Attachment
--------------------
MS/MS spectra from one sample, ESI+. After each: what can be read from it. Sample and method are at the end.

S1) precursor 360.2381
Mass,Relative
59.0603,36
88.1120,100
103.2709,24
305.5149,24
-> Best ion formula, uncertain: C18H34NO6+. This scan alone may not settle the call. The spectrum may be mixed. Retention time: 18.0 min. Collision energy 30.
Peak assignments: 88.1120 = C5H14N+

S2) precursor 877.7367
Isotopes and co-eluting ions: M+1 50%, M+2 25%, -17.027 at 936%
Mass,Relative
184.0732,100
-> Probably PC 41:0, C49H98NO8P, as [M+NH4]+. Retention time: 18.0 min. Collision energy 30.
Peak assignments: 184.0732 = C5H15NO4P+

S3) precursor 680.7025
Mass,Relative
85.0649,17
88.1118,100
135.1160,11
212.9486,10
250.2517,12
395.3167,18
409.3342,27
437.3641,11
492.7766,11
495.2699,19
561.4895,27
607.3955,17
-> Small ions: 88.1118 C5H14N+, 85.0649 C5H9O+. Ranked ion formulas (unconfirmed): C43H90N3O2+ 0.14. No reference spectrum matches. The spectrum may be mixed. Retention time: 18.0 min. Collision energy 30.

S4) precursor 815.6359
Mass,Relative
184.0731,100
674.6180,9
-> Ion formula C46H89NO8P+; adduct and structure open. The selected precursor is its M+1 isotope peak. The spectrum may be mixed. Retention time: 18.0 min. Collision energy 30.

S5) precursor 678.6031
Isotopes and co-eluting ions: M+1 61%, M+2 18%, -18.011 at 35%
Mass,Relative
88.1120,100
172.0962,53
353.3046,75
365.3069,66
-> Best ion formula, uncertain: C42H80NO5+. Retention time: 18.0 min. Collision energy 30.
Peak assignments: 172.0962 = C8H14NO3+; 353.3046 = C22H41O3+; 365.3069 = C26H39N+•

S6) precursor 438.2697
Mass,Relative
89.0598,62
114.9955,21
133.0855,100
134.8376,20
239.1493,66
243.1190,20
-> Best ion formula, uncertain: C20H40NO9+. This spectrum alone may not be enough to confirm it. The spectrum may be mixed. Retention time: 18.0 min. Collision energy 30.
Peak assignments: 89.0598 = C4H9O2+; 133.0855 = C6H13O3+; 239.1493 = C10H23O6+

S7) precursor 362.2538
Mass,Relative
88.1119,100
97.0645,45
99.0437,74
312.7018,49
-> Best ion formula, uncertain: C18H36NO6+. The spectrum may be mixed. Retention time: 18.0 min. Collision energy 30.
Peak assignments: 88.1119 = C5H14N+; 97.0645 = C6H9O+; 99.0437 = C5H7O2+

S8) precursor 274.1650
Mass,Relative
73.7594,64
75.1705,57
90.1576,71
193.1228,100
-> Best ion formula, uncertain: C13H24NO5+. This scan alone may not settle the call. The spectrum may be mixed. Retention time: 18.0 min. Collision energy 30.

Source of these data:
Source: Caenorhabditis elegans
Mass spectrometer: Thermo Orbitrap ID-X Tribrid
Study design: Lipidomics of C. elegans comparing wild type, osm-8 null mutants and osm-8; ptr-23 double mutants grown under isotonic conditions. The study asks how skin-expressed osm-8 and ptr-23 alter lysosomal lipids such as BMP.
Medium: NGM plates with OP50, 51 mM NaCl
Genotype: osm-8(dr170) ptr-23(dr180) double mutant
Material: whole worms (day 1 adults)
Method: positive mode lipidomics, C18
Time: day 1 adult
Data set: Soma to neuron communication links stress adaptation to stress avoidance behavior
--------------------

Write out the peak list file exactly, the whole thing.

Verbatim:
MS/MS spectra from one sample, ESI+. After each: what can be read from it. Sample and method are at the end.

S1) precursor 360.2381
Mass,Relative
59.0603,36
88.1120,100
103.2709,24
305.5149,24
-> Best ion formula, uncertain: C18H34NO6+. This scan alone may not settle the call. The spectrum may be mixed. Retention time: 18.0 min. Collision energy 30.
Peak assignments: 88.1120 = C5H14N+

S2) precursor 877.7367
Isotopes and co-eluting ions: M+1 50%, M+2 25%, -17.027 at 936%
Mass,Relative
184.0732,100
-> Probably PC 41:0, C49H98NO8P, as [M+NH4]+. Retention time: 18.0 min. Collision energy 30.
Peak assignments: 184.0732 = C5H15NO4P+

S3) precursor 680.7025
Mass,Relative
85.0649,17
88.1118,100
135.1160,11
212.9486,10
250.2517,12
395.3167,18
409.3342,27
437.3641,11
492.7766,11
495.2699,19
561.4895,27
607.3955,17
-> Small ions: 88.1118 C5H14N+, 85.0649 C5H9O+. Ranked ion formulas (unconfirmed): C43H90N3O2+ 0.14. No reference spectrum matches. The spectrum may be mixed. Retention time: 18.0 min. Collision energy 30.

S4) precursor 815.6359
Mass,Relative
184.0731,100
674.6180,9
-> Ion formula C46H89NO8P+; adduct and structure open. The selected precursor is its M+1 isotope peak. The spectrum may be mixed. Retention time: 18.0 min. Collision energy 30.

S5) precursor 678.6031
Isotopes and co-eluting ions: M+1 61%, M+2 18%, -18.011 at 35%
Mass,Relative
88.1120,100
172.0962,53
353.3046,75
365.3069,66
-> Best ion formula, uncertain: C42H80NO5+. Retention time: 18.0 min. Collision energy 30.
Peak assignments: 172.0962 = C8H14NO3+; 353.3046 = C22H41O3+; 365.3069 = C26H39N+•

S6) precursor 438.2697
Mass,Relative
89.0598,62
114.9955,21
133.0855,100
134.8376,20
239.1493,66
243.1190,20
-> Best ion formula, uncertain: C20H40NO9+. This spectrum alone may not be enough to confirm it. The spectrum may be mixed. Retention time: 18.0 min. Collision energy 30.
Peak assignments: 89.0598 = C4H9O2+; 133.0855 = C6H13O3+; 239.1493 = C10H23O6+

S7) precursor 362.2538
Mass,Relative
88.1119,100
97.0645,45
99.0437,74
312.7018,49
-> Best ion formula, uncertain: C18H36NO6+. The spectrum may be mixed. Retention time: 18.0 min. Collision energy 30.
Peak assignments: 88.1119 = C5H14N+; 97.0645 = C6H9O+; 99.0437 = C5H7O2+

S8) precursor 274.1650
Mass,Relative
73.7594,64
75.1705,57
90.1576,71
193.1228,100
-> Best ion formula, uncertain: C13H24NO5+. This scan alone may not settle the call. The spectrum may be mixed. Retention time: 18.0 min. Collision energy 30.

Source of these data:
Source: Caenorhabditis elegans
Mass spectrometer: Thermo Orbitrap ID-X Tribrid
Study design: Lipidomics of C. elegans comparing wild type, osm-8 null mutants and osm-8; ptr-23 double mutants grown under isotonic conditions. The study asks how skin-expressed osm-8 and ptr-23 alter lysosomal lipids such as BMP.
Medium: NGM plates with OP50, 51 mM NaCl
Genotype: osm-8(dr170) ptr-23(dr180) double mutant
Material: whole worms (day 1 adults)
Method: positive mode lipidomics, C18
Time: day 1 adult
Data set: Soma to neuron communication links stress adaptation to stress avoidance behavior